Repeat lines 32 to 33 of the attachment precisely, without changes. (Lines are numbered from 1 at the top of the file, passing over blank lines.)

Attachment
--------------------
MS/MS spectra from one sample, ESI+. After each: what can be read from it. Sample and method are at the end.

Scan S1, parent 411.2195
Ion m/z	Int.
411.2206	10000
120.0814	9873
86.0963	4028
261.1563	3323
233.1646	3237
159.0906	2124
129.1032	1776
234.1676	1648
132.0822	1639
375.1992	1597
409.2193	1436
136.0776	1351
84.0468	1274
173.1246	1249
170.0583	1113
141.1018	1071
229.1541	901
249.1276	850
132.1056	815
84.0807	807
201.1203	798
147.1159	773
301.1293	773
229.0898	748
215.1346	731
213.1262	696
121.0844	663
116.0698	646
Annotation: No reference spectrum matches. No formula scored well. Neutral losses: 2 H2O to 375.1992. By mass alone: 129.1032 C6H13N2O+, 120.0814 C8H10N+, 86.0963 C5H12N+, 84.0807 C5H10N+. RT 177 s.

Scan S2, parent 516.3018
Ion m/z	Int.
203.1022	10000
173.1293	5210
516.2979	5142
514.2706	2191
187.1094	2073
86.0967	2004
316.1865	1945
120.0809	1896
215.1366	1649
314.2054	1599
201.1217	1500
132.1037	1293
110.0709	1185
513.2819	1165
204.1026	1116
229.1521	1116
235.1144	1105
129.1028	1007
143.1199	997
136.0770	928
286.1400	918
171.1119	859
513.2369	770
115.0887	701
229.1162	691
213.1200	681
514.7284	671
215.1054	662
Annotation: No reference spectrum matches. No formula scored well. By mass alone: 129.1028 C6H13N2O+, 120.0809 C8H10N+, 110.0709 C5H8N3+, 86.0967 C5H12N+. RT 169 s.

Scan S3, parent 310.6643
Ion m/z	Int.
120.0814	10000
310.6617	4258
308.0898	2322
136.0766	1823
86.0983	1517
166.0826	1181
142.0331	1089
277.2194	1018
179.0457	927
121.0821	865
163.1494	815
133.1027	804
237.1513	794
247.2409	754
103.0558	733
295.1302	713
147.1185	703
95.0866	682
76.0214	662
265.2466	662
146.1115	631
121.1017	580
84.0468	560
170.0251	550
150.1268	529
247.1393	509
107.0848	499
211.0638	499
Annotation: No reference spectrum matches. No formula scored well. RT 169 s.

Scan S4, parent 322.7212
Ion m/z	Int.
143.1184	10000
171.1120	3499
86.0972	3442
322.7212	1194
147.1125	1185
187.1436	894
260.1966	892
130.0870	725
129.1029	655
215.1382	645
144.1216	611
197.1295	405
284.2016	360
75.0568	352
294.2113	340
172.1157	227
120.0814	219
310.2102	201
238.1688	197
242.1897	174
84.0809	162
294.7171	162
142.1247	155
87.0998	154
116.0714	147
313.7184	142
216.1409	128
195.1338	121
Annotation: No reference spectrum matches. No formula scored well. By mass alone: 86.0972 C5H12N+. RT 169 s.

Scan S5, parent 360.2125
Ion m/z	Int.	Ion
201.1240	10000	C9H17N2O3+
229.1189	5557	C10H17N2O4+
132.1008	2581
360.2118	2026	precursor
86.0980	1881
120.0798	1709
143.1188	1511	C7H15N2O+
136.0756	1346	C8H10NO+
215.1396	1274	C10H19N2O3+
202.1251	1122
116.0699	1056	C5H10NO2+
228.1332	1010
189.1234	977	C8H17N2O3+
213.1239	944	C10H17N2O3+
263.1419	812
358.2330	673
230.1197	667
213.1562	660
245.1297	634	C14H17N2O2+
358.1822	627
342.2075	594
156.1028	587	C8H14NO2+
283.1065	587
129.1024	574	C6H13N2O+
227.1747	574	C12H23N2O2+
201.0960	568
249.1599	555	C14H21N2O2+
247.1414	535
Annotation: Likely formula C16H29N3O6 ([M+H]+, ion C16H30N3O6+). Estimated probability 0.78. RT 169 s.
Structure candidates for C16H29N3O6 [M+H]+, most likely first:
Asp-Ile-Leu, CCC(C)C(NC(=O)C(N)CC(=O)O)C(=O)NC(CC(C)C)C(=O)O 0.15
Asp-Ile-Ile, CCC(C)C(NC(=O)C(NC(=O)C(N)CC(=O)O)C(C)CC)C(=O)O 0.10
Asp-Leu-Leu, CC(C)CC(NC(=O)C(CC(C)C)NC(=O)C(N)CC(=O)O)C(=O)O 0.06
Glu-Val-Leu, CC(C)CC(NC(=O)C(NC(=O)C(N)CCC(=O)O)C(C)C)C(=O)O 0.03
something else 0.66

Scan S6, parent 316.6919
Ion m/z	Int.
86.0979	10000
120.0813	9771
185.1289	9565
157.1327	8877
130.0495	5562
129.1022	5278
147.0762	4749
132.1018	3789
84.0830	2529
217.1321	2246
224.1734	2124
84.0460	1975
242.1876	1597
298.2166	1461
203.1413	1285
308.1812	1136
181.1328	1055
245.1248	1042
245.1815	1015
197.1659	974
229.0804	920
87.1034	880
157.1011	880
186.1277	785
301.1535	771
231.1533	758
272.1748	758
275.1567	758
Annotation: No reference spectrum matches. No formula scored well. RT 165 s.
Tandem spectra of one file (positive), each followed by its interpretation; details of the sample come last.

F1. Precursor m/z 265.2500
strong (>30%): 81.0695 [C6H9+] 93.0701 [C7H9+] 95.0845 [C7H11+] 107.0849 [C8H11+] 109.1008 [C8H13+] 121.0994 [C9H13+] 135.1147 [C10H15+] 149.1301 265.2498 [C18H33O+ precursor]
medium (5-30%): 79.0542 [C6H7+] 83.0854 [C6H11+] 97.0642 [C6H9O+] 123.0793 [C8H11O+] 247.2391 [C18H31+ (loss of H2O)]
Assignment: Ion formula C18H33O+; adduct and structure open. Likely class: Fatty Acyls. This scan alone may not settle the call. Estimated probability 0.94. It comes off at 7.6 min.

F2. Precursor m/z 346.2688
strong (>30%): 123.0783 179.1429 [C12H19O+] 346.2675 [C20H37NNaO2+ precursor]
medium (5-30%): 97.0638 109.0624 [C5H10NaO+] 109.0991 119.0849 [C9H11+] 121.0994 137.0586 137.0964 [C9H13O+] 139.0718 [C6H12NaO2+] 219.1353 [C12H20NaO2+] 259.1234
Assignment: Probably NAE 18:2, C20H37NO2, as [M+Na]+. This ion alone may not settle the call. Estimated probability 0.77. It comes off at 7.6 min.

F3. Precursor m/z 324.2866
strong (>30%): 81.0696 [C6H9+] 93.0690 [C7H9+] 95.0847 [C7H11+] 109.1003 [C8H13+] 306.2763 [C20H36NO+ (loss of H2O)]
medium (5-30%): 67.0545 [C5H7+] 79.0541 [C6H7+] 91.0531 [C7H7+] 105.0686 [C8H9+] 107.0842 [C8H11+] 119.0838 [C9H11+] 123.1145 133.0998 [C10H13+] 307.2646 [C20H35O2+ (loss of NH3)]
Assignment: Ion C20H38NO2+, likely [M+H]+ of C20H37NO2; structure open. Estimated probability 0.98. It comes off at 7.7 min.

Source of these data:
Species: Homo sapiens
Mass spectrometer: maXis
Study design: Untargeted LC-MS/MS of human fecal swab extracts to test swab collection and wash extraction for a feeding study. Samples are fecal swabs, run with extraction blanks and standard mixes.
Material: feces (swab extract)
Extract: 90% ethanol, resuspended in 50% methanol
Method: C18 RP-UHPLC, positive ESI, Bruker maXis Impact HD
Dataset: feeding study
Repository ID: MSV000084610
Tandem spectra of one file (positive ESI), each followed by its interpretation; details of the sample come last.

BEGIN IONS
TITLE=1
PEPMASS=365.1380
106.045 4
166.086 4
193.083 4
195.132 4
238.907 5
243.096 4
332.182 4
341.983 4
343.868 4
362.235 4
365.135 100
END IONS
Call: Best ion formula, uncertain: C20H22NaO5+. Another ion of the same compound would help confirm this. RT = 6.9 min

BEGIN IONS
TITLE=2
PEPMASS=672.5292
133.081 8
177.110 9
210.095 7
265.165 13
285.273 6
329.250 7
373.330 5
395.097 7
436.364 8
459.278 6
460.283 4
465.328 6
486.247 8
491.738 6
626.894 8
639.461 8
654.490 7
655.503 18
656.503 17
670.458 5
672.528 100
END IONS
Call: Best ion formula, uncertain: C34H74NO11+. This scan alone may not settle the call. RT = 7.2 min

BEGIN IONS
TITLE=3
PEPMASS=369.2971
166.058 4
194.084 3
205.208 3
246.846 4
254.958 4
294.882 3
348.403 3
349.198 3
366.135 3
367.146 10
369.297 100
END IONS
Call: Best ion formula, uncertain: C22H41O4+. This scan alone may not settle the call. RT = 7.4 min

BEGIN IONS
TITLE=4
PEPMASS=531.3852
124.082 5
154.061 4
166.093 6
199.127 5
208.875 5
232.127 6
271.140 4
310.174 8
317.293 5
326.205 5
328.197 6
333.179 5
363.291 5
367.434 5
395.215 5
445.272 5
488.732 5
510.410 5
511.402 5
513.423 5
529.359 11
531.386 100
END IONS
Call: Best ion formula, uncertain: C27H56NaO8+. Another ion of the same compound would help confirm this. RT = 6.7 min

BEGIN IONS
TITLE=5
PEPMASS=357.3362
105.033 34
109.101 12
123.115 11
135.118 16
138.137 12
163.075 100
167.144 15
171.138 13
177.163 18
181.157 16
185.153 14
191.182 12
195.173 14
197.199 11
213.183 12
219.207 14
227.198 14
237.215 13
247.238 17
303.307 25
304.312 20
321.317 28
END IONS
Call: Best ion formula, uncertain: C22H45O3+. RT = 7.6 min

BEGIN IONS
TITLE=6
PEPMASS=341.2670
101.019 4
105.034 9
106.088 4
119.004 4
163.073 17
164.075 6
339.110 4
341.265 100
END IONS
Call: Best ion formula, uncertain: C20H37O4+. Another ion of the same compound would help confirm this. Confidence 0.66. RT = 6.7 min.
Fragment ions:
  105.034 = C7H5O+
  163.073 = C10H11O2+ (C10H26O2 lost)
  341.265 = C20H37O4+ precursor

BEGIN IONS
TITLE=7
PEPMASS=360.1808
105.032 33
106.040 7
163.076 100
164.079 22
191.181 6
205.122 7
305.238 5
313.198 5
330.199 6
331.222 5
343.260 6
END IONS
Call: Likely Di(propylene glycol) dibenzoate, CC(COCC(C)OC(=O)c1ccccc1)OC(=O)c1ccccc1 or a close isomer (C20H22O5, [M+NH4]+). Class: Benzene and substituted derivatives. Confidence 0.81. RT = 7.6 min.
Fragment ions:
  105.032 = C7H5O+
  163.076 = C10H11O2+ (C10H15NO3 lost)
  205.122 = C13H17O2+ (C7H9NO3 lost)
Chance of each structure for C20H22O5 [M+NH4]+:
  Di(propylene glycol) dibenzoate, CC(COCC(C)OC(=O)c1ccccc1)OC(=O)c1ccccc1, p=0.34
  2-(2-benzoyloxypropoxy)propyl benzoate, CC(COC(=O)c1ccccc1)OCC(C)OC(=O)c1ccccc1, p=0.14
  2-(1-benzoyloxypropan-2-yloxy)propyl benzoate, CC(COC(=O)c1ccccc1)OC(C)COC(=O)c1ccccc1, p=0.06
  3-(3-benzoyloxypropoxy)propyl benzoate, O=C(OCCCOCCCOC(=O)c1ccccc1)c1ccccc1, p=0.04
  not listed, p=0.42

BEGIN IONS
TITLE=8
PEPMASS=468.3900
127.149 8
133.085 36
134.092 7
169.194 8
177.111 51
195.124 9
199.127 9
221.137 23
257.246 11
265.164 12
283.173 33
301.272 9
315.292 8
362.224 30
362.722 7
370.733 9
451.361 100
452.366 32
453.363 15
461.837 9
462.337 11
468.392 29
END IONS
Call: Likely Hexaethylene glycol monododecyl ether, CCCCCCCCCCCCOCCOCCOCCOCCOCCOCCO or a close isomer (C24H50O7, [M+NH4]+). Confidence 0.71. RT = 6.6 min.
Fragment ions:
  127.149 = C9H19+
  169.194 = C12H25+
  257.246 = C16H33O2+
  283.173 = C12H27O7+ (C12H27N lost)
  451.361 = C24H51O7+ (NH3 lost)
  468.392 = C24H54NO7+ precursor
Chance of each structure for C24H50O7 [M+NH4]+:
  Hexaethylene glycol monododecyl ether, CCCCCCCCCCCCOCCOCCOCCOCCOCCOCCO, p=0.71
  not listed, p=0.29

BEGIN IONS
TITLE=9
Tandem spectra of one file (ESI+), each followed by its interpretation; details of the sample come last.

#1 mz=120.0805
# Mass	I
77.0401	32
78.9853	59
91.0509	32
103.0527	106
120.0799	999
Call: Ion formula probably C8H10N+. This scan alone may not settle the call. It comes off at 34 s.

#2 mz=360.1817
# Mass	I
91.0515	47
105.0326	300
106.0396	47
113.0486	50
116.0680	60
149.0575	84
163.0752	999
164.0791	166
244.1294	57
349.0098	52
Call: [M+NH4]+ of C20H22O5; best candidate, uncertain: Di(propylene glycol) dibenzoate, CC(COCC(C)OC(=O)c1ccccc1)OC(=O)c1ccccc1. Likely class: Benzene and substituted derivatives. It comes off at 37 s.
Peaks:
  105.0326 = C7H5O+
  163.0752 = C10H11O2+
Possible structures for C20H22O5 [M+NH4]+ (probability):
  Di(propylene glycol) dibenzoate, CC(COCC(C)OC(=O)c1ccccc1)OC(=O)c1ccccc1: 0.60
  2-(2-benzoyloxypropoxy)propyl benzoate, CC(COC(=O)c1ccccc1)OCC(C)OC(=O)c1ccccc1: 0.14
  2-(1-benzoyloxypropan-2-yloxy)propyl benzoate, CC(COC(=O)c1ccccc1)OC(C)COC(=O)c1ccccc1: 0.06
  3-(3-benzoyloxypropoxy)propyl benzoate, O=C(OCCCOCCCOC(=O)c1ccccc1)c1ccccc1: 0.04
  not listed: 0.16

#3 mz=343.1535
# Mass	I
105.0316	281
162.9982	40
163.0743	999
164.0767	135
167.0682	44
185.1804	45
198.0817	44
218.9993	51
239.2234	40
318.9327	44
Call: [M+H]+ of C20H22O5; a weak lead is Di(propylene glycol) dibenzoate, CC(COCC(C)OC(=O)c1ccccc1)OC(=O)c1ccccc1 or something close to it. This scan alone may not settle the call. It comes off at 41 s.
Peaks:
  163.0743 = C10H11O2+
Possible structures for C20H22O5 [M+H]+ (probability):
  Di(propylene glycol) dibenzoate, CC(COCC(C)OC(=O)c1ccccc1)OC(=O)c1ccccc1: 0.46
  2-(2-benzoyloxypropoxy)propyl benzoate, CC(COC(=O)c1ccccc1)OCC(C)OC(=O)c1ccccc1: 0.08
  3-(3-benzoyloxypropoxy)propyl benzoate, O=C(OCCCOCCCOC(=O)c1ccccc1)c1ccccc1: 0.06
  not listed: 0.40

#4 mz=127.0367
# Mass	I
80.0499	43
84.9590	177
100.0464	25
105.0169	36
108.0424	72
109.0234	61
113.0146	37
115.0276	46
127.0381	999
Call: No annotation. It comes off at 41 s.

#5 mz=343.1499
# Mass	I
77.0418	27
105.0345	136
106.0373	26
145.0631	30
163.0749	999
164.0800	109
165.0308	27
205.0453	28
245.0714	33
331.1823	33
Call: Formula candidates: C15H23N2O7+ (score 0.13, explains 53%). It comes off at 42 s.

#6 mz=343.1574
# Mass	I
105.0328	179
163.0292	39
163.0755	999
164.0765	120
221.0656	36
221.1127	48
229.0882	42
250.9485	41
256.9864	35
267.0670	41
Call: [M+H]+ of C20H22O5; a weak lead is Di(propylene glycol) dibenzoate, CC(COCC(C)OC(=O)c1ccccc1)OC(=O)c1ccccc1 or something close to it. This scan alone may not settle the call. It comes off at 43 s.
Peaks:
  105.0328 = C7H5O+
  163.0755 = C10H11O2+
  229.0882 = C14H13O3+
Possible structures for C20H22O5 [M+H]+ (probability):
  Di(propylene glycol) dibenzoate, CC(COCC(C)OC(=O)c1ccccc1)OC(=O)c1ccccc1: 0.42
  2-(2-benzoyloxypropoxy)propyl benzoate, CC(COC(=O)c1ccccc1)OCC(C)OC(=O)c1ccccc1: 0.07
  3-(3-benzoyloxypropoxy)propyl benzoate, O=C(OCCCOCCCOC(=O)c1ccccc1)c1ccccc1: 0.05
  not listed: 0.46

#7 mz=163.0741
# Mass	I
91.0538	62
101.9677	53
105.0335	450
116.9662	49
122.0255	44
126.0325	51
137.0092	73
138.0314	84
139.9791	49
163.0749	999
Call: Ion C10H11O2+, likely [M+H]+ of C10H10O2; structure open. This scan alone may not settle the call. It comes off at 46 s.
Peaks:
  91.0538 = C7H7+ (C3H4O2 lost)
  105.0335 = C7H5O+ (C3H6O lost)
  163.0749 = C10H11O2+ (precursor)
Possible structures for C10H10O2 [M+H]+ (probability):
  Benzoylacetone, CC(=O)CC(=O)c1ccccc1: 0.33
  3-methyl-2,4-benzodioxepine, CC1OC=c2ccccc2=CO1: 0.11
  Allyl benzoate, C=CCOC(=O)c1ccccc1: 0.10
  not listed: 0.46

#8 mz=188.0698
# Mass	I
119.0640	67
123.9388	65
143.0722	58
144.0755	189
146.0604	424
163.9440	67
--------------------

Annotation: No reference spectrum matches. No formula scored well. Neutral losses: 2 H2O to 375.1992. By mass alone: 129.1032 C6H13N2O+, 120.0814 C8H10N+, 86.0963 C5H12N+, 84.0807 C5H10N+. RT 177 s.

Scan S2, parent 516.3018